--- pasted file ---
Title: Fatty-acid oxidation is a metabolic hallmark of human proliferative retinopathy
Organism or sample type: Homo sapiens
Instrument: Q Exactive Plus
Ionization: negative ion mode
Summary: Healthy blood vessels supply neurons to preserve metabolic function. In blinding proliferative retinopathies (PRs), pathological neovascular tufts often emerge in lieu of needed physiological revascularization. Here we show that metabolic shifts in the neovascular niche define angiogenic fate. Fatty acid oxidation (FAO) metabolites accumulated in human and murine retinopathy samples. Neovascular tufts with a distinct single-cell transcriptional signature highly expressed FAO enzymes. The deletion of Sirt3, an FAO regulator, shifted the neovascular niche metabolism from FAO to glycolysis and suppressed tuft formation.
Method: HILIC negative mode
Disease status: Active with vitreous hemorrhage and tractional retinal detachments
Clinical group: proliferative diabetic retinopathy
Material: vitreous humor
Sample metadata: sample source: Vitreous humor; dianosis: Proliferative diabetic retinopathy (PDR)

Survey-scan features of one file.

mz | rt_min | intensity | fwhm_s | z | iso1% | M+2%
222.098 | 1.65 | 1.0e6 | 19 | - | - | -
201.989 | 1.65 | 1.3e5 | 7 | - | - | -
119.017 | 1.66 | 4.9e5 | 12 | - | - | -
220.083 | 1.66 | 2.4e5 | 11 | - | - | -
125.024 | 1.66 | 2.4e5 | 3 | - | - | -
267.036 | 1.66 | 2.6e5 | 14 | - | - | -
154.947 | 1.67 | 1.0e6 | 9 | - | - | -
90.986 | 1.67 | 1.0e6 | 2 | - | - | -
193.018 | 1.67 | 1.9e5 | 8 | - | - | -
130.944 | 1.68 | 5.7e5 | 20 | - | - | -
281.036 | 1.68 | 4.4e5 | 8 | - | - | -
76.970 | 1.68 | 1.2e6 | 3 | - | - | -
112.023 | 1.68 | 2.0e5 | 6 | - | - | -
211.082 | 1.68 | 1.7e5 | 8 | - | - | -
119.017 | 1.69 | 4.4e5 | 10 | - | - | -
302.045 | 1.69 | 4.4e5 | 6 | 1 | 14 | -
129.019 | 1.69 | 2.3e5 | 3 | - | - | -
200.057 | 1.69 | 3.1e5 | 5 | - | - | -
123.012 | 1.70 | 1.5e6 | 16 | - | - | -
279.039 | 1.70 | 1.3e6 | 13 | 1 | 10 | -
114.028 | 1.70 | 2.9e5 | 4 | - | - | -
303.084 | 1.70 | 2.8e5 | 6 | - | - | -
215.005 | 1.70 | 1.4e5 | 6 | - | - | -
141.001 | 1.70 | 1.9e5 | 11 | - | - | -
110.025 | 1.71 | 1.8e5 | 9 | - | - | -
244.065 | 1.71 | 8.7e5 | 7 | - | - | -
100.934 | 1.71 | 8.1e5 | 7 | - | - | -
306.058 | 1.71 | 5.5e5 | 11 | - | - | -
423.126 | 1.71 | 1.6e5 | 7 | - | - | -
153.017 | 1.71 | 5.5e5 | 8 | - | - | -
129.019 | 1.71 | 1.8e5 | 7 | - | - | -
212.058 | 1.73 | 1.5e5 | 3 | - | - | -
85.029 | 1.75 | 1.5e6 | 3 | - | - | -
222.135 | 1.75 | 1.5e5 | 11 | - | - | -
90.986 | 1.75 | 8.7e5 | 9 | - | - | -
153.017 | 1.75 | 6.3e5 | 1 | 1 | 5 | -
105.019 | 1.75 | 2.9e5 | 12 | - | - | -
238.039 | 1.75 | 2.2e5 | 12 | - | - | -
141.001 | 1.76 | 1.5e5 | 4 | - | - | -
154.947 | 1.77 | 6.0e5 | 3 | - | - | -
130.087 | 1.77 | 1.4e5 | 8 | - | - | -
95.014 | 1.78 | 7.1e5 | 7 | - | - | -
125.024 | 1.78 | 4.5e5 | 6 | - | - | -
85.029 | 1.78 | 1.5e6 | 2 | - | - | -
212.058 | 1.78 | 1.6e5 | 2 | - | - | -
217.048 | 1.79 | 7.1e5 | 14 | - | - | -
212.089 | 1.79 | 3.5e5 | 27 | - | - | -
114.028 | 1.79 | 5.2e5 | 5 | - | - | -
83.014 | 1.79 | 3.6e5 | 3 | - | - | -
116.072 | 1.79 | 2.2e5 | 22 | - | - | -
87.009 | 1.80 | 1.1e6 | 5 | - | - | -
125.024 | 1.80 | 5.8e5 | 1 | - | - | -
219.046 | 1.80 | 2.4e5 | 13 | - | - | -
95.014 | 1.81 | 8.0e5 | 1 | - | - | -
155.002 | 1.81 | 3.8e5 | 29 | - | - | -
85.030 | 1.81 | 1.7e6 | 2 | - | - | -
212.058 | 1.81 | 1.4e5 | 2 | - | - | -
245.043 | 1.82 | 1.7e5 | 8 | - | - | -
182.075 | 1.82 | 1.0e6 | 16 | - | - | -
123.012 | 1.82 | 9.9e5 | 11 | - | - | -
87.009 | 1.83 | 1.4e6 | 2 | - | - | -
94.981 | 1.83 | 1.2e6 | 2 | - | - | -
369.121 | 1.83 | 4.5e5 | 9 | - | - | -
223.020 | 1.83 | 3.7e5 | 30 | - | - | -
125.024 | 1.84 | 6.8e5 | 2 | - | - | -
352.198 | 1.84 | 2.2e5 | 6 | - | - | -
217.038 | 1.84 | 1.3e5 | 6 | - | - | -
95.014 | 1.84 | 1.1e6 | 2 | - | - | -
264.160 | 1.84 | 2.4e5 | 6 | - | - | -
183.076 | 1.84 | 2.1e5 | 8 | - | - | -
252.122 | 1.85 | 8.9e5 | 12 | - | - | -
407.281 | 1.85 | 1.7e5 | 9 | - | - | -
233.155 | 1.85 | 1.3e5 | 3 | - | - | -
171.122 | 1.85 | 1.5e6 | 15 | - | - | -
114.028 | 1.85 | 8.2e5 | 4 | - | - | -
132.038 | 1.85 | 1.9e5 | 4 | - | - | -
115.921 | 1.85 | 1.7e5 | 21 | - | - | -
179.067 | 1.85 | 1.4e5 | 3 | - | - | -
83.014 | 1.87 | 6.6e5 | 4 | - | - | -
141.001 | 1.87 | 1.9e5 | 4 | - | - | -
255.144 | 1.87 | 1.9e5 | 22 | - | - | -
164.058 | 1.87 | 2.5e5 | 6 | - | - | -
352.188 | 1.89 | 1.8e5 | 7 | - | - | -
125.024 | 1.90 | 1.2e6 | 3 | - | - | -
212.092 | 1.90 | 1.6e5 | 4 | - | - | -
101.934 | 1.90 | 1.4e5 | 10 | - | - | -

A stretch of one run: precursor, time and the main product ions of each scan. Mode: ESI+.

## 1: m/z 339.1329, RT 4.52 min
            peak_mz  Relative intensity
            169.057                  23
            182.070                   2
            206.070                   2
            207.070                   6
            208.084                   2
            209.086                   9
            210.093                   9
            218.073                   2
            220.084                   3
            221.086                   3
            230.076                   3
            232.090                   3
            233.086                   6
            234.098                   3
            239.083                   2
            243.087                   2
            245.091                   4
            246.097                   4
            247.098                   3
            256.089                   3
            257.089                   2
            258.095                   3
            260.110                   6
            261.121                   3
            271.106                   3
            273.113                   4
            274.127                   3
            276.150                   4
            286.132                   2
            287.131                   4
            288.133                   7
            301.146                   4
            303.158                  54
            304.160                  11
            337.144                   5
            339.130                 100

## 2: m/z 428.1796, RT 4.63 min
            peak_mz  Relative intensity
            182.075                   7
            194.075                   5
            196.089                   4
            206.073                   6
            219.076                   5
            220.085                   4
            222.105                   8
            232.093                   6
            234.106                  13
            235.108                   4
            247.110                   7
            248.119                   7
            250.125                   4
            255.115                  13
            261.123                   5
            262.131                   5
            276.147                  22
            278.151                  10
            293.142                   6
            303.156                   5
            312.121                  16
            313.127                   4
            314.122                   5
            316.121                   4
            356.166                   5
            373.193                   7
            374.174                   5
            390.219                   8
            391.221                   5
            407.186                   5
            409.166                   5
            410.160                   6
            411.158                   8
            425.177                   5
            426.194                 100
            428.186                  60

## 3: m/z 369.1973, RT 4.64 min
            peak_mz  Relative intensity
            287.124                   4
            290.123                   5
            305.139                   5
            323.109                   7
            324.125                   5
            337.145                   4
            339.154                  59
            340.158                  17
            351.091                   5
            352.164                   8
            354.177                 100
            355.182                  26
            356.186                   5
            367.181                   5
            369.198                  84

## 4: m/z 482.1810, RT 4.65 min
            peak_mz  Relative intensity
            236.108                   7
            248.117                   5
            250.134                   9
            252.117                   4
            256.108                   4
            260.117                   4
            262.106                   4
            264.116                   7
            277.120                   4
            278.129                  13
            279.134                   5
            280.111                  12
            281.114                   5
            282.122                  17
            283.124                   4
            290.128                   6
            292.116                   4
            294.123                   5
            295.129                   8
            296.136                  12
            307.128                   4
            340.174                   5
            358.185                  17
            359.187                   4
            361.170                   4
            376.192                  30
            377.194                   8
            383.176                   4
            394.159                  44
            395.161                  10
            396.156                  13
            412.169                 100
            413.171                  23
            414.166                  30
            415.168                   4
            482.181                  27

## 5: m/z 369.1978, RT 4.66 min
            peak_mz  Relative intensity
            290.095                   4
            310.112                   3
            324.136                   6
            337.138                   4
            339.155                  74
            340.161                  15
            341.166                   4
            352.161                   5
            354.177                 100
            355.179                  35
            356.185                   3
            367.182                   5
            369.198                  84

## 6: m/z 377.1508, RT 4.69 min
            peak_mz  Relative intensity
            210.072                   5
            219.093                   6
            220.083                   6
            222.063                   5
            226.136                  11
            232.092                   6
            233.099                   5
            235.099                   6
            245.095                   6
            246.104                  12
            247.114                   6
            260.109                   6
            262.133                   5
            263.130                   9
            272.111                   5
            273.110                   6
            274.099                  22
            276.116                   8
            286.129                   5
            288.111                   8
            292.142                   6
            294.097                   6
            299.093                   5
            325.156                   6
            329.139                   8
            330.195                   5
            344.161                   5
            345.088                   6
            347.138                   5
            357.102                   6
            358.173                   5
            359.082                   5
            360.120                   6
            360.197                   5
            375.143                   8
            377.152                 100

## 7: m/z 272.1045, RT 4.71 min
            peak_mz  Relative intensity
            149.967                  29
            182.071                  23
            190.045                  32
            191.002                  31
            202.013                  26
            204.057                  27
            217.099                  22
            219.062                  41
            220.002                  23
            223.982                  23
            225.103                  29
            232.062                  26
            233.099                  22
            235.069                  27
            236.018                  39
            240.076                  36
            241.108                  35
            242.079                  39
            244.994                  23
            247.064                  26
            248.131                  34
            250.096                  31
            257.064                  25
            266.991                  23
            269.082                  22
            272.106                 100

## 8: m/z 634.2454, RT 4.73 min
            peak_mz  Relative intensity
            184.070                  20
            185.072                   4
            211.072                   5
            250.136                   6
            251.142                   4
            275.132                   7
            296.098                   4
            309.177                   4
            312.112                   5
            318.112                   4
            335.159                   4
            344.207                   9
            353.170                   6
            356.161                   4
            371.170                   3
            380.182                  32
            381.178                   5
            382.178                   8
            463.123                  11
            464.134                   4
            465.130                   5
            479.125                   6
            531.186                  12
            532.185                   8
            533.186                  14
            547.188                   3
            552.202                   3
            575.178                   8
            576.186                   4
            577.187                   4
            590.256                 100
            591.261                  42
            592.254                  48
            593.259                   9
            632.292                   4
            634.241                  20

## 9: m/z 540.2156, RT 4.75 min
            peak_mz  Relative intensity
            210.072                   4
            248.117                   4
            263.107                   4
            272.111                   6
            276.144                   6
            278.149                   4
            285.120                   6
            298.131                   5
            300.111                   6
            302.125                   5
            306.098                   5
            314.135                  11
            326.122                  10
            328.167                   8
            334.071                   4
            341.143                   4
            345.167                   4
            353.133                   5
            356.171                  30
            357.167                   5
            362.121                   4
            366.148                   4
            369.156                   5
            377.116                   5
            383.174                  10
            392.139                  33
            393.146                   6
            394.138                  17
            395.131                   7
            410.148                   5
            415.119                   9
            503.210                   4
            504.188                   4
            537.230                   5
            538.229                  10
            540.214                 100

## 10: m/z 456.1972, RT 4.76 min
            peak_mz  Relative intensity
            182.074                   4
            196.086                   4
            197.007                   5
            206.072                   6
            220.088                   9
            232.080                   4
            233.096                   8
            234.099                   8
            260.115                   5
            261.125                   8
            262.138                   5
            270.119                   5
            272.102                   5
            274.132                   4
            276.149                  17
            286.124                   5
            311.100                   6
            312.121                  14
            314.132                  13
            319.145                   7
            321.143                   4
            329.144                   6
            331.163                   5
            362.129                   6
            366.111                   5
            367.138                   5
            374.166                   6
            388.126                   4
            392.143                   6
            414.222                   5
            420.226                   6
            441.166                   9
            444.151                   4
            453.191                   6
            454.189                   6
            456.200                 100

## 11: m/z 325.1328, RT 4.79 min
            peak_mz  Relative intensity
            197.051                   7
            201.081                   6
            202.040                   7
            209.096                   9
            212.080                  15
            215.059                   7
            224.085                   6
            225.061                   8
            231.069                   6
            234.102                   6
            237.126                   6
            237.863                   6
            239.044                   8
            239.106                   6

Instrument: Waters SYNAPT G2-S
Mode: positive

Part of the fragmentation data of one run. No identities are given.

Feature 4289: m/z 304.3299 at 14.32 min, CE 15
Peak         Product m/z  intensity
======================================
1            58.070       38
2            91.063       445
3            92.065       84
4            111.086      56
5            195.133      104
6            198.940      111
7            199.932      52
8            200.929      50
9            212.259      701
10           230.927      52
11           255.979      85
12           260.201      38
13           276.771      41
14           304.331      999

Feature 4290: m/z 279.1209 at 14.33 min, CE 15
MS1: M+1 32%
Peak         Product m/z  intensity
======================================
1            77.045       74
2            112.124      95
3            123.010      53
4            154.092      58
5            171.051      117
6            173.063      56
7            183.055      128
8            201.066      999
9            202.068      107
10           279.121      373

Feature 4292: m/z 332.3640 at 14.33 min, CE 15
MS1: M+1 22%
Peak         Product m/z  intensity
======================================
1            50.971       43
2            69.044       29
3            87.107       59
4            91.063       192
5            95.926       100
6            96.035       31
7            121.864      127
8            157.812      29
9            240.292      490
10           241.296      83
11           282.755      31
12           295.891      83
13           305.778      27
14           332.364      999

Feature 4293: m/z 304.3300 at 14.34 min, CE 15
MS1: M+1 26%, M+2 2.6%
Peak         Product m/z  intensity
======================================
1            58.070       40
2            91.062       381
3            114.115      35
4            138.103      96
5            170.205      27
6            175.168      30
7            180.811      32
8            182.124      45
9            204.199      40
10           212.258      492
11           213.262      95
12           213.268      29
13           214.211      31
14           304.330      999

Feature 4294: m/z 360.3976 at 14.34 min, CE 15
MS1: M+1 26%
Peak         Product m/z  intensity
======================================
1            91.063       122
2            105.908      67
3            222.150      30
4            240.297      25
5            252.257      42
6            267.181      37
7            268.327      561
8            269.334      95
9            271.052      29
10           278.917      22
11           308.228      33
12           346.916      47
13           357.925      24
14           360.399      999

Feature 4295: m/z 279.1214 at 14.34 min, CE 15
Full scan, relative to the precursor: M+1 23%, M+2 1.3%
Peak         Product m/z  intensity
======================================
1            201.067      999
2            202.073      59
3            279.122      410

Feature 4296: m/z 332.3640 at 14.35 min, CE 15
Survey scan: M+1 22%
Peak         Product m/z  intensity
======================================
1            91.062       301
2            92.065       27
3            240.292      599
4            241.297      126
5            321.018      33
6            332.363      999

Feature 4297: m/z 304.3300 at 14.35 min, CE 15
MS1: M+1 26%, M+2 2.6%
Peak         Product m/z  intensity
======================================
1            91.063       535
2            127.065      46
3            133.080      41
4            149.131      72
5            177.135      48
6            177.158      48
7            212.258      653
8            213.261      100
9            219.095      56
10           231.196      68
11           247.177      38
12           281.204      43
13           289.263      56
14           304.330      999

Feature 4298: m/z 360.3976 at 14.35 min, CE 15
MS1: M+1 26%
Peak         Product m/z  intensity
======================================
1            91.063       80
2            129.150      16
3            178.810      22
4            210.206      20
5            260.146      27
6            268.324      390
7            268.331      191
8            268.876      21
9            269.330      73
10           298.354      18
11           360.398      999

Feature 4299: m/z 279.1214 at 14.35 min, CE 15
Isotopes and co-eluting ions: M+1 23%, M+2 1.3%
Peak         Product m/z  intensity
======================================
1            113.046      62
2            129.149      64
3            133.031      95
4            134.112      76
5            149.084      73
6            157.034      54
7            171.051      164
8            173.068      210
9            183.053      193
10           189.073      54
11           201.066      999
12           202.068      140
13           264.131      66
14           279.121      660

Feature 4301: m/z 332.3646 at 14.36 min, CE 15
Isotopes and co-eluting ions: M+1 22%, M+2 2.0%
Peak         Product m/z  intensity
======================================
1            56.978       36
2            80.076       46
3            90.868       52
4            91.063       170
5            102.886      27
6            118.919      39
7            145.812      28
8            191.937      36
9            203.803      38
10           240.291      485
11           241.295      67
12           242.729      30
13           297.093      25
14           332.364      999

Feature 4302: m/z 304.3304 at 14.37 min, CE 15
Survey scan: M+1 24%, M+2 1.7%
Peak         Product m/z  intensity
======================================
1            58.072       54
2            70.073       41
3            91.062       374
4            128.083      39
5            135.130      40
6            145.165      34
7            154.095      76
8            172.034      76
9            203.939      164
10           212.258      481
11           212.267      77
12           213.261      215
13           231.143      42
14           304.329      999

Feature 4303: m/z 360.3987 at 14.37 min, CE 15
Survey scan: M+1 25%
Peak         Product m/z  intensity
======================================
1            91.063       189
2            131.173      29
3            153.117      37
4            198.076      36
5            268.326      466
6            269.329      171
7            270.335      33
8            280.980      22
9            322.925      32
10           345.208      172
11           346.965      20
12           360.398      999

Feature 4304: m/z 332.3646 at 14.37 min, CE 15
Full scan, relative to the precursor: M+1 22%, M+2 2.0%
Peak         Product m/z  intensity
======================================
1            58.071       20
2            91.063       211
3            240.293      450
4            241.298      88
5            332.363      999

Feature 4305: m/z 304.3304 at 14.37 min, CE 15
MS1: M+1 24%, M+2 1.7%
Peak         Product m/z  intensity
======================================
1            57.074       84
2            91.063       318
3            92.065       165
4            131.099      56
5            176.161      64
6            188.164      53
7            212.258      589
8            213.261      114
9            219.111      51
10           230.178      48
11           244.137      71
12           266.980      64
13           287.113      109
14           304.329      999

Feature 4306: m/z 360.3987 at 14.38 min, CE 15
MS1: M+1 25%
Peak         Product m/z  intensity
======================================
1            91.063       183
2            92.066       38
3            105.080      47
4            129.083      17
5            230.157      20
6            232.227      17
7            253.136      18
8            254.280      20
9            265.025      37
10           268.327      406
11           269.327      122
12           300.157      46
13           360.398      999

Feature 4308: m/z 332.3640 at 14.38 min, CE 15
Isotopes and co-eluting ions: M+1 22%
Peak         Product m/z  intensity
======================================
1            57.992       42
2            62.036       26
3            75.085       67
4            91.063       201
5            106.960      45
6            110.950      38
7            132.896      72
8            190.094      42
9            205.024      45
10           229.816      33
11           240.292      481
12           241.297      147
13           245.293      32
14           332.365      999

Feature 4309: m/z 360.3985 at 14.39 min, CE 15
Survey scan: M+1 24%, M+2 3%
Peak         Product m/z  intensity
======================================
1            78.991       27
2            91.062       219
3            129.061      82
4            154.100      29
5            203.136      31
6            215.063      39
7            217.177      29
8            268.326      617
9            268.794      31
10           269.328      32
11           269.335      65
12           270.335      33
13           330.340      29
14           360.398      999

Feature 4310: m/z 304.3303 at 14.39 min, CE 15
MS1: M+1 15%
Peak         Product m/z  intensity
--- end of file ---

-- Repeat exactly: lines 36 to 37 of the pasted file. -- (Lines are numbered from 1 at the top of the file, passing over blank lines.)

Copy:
141.001 | 1.70 | 1.9e5 | 11 | - | - | -
110.025 | 1.71 | 1.8e5 | 9 | - | - | -